Whatever future use Philippine President Ferdinand Marcos and his wife Imelda have in mind for it -- as their port in a political storm or just a hideaway for Imelda on her frequent U.S. visits -- the Long Island estate they quietly bought for a reported $1 million and have spent the last two years and millions more renovating, is ready at last for occupancy.

Marcos may slip out to see it this week while he is in New York City, but a spokesman said yesterday that it was the first time he had heard about the estate.

"This is really news to me," said Ambassador Rodolfo Severino, reached in New York's Waldorf-Astoria with the Marcos party.

Imelda Marcos made a final inspection last week of the old white shingle mansion she's had transformed into an elegant country manor when she stopped off in New York City en route to Washington for her husband's first state visit in 16 years. The night before she arrived, carpenters worked around the clock building a gazebo near the new swimming pool. The old one has been turned into a reflecting pool.

Situated in Center Moriches of Suffolk County, where it was known as the Leslie Estate for 30 years, the property was severely damaged by hurricane in 1938. Soon after it was sold to Otto and Maria Amende and converted into a popular resort hotel called the Lindenmere. About five years ago it was sold again but plans to renovate it never materialized.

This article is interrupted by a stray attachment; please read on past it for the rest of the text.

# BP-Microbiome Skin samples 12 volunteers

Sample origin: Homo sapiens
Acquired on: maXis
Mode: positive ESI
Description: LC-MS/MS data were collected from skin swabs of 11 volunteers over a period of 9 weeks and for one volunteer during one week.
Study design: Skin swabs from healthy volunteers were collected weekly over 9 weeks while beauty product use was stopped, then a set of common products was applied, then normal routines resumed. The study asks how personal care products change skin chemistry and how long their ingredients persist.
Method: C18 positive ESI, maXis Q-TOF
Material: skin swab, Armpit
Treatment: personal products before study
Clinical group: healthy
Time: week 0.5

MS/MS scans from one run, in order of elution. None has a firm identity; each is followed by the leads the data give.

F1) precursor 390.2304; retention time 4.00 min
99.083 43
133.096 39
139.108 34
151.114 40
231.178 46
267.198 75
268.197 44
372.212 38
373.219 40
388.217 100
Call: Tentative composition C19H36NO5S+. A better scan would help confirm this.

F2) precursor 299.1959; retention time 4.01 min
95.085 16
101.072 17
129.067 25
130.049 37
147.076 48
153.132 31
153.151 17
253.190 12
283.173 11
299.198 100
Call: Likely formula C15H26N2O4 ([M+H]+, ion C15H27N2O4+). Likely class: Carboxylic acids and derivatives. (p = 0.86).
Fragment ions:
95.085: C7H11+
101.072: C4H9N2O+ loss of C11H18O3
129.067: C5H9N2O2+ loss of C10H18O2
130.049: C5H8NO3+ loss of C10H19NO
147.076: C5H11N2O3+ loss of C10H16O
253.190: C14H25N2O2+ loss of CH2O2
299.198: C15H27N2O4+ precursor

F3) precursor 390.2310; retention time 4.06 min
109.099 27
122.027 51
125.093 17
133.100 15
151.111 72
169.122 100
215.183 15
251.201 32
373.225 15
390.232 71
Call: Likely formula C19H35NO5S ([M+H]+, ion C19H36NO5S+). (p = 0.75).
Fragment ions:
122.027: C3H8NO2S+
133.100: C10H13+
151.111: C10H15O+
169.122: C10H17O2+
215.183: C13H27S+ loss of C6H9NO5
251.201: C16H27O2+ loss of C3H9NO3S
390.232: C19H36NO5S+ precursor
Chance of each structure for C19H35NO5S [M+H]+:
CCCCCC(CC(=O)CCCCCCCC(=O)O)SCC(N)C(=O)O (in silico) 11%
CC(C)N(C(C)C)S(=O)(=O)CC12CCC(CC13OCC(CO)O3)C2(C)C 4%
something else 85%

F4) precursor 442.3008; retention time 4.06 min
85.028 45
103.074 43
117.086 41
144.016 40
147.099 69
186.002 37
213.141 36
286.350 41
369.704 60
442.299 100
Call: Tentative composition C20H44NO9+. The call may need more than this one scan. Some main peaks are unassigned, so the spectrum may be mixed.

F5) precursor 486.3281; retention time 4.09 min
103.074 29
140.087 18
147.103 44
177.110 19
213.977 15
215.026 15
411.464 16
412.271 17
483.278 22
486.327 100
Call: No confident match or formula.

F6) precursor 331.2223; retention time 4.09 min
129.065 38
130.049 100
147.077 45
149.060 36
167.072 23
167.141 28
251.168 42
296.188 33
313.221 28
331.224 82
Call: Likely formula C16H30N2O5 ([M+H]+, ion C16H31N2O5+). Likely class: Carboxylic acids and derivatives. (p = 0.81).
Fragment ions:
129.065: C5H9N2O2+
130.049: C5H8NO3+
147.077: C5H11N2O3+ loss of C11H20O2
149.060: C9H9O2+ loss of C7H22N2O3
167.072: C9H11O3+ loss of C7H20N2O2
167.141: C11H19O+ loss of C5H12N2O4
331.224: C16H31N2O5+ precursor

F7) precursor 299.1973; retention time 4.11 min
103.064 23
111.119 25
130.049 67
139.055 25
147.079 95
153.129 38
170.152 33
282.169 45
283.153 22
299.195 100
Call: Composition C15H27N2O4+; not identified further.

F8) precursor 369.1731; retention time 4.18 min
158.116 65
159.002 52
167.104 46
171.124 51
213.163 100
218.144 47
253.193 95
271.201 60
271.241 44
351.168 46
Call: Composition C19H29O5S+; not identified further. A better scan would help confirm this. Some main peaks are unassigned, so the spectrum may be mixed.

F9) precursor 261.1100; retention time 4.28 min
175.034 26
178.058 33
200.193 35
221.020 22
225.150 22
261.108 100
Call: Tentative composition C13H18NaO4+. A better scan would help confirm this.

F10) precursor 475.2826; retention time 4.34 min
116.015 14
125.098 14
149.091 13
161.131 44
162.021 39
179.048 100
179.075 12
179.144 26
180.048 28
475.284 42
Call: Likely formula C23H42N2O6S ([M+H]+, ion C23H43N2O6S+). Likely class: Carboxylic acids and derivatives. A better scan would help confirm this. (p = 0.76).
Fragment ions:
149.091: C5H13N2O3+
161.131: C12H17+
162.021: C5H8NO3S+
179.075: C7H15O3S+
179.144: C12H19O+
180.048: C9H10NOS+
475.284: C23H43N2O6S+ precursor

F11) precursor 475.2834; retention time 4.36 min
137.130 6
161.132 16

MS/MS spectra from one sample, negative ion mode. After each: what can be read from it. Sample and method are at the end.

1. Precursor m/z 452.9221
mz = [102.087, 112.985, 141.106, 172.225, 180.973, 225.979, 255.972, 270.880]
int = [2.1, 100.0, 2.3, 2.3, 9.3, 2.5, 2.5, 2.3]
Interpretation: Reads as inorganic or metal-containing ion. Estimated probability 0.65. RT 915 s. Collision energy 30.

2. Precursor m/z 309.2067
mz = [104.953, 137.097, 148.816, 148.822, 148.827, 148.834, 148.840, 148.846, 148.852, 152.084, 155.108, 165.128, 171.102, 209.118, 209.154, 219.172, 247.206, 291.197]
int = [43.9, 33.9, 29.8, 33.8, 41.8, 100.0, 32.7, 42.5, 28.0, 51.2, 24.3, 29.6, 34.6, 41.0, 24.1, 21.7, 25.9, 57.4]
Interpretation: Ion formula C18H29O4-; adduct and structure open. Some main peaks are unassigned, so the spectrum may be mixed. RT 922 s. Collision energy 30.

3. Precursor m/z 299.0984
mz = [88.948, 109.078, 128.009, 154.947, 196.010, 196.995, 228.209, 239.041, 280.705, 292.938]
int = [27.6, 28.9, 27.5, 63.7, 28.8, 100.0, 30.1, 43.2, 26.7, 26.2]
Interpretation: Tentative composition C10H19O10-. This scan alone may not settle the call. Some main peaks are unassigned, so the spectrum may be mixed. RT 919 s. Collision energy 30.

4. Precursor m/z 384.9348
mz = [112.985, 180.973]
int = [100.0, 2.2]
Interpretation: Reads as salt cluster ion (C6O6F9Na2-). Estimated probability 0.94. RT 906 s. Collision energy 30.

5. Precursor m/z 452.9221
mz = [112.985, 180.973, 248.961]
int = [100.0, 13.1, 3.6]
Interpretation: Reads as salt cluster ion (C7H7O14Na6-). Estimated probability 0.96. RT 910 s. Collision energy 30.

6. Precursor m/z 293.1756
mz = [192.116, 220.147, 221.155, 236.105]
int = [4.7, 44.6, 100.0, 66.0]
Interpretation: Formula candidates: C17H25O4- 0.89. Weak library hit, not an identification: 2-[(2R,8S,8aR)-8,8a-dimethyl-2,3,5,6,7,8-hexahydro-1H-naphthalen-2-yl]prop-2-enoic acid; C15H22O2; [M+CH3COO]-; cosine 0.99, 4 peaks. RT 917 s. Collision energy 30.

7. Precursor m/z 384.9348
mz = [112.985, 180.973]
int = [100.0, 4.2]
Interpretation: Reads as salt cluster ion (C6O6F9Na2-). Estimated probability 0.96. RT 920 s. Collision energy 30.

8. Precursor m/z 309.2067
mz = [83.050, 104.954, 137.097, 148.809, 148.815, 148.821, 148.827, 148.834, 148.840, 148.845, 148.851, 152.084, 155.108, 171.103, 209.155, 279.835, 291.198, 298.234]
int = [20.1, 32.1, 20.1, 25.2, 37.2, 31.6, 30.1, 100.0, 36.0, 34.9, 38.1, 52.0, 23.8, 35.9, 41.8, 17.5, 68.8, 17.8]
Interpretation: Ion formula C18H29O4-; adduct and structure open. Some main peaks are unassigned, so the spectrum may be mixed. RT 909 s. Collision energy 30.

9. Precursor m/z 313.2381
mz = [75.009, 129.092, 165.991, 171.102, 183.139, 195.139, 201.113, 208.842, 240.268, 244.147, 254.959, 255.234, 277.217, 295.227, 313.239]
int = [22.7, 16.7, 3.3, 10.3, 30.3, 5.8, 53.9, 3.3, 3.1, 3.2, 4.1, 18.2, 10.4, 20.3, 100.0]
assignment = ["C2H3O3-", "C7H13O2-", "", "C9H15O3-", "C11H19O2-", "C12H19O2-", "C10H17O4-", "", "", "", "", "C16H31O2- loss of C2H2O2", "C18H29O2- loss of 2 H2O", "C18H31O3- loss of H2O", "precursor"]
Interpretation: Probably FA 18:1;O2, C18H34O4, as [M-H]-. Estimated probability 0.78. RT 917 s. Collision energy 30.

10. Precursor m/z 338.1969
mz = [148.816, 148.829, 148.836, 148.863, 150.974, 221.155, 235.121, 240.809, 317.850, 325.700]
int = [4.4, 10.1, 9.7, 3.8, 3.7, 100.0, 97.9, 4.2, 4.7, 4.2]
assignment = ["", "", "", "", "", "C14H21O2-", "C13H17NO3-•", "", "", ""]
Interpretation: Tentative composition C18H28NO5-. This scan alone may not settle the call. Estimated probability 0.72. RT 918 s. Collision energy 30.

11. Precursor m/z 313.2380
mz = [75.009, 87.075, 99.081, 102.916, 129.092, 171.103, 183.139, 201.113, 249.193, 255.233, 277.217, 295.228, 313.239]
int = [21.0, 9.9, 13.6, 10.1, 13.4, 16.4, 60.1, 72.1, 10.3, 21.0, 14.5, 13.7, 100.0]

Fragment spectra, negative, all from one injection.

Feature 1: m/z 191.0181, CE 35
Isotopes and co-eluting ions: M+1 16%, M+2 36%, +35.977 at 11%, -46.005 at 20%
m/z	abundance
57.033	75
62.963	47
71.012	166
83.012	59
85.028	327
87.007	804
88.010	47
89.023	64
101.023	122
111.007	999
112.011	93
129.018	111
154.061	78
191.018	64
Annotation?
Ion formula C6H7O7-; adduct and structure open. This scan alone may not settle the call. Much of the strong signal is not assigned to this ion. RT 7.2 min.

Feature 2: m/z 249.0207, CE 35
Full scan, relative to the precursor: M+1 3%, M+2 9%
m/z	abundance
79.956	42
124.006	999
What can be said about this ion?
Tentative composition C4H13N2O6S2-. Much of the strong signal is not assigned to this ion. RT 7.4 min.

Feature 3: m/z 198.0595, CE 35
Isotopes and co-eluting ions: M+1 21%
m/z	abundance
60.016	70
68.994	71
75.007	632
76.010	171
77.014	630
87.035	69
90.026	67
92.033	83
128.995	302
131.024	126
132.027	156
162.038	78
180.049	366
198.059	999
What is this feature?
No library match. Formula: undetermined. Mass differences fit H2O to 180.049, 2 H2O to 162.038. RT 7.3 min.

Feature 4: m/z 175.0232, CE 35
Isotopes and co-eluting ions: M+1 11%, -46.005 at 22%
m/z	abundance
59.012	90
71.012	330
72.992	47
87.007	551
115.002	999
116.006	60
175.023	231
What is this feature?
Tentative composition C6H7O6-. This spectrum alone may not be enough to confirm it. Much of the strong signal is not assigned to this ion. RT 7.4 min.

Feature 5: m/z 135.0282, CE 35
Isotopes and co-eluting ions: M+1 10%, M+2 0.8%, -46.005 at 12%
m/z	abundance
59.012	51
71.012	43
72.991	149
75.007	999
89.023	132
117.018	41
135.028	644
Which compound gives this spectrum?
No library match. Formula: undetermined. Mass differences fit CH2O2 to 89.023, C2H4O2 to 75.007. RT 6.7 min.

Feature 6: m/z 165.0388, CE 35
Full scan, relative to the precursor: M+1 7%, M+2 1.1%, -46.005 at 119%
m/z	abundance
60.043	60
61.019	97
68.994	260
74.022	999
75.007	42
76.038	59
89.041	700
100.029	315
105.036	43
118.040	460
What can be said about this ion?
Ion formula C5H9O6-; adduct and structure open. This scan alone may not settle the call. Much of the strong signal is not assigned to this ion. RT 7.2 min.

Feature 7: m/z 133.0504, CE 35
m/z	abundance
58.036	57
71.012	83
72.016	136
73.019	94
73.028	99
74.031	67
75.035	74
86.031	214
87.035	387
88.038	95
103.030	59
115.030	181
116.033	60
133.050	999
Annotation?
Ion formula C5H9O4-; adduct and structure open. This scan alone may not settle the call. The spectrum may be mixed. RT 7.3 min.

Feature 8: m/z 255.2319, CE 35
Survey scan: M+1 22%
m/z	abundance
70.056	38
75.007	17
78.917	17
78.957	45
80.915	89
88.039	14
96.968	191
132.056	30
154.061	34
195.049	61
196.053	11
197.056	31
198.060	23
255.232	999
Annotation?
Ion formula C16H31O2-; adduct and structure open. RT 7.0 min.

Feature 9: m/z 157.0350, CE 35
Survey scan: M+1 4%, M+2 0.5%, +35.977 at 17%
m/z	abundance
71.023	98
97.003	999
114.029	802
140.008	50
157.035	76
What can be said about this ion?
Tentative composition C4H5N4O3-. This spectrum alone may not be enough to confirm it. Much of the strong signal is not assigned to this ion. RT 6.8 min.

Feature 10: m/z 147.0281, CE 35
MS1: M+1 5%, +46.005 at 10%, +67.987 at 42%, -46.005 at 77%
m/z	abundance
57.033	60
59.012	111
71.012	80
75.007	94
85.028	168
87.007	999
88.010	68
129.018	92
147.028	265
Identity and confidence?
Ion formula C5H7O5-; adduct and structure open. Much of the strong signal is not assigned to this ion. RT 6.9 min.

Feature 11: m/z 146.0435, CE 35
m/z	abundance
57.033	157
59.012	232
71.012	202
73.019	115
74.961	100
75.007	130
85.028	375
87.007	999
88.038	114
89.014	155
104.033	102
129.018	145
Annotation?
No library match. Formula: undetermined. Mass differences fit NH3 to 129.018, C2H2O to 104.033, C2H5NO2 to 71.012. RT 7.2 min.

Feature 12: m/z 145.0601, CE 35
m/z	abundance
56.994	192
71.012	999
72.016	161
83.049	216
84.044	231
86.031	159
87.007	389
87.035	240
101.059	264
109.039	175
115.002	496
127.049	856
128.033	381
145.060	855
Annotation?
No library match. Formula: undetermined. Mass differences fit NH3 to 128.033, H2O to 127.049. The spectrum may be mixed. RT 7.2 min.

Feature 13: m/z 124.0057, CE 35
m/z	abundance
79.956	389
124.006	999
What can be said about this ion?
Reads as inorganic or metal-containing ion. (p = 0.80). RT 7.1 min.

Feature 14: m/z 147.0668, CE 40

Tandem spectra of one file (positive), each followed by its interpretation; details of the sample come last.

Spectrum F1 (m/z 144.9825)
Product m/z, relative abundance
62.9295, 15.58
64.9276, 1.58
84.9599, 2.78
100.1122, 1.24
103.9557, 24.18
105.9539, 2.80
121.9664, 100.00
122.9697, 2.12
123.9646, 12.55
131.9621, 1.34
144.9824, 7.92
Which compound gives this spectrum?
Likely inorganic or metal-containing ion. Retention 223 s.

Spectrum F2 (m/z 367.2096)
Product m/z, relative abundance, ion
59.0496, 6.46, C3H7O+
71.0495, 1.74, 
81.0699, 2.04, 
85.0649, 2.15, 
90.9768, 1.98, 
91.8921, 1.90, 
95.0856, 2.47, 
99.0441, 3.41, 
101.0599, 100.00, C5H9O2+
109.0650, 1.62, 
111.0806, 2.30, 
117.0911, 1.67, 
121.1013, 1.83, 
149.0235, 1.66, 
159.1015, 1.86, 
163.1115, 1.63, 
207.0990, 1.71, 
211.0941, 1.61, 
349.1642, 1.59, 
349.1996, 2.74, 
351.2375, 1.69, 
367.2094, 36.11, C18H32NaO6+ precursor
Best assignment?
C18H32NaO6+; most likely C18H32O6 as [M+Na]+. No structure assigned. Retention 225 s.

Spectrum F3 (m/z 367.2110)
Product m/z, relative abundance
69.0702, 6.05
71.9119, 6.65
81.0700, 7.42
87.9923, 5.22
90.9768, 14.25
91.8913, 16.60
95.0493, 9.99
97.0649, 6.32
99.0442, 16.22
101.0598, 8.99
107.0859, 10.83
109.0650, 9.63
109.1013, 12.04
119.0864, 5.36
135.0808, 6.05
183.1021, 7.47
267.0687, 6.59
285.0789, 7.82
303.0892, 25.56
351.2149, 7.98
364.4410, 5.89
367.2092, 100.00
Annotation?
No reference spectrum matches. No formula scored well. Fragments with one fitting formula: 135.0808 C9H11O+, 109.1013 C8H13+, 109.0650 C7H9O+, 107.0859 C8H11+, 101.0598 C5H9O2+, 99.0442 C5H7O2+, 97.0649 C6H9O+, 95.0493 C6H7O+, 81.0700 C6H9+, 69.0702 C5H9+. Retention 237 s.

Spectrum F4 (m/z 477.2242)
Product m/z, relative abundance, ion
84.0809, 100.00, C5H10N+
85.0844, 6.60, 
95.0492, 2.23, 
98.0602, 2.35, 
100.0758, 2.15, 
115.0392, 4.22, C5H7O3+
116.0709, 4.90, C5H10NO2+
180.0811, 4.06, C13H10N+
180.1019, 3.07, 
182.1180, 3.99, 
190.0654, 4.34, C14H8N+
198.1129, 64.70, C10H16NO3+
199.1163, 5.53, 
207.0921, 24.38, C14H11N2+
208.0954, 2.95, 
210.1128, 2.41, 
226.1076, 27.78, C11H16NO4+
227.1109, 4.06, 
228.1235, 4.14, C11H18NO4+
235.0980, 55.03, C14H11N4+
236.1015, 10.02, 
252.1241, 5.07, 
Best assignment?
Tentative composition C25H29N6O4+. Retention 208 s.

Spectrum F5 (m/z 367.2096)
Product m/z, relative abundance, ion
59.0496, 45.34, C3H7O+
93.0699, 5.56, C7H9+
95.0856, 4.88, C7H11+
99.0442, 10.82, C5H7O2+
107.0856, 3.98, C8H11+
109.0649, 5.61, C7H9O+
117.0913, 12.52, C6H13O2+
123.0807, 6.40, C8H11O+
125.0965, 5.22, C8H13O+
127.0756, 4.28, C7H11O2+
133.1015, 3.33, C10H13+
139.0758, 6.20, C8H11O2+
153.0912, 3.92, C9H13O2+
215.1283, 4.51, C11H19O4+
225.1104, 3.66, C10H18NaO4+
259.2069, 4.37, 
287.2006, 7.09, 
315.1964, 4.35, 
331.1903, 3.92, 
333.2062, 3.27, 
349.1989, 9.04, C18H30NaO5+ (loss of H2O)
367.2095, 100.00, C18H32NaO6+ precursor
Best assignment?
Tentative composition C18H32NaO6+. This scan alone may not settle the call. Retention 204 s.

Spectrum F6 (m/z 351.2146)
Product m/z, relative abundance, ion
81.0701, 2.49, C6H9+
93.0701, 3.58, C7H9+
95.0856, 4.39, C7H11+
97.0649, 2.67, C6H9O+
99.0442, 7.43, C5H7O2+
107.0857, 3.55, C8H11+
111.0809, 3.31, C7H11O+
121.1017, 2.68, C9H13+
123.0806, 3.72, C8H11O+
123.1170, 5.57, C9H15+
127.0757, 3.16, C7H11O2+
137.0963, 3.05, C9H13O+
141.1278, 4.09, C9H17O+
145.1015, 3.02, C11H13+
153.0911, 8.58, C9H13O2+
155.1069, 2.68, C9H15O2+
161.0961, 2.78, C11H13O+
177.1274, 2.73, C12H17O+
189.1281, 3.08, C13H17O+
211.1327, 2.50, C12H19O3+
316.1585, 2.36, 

Two years ago the Marcoses bought it and, despite the troubled Philippine economy -- where there is 24 percent inflation, 20 percent unemployment and 84 percent of the people live below poverty level -- the Philippine president and his wife spared no expense in their lavish renovations.

"They haven't missed one inch," says one resident who has watched the transformation both inside and out. "Financially, they have helped the economy of Center Moriches because they have kept it all local. In the hardware store alone, they spent almost $7,000 on wallpaper."

This same source describes a house of tasteful if expensive decor, individual his-and-her suites where "everything is gold-plated," and an entire upper floor designed to house the Marcoses' large security staff. Elsewhere on the eight acres are apartments for the 20 or so servants who care for the house. There is a private dock where the Marcoses can tie their seaplane after the flight from New York City, about 60 miles away.

No one knows what tax status the estate will be granted, although one official said it was his understanding that it is privately and not government-owned.

"God, I hope not," said a Center Moriches resident at the prospect of a tax-exempt status.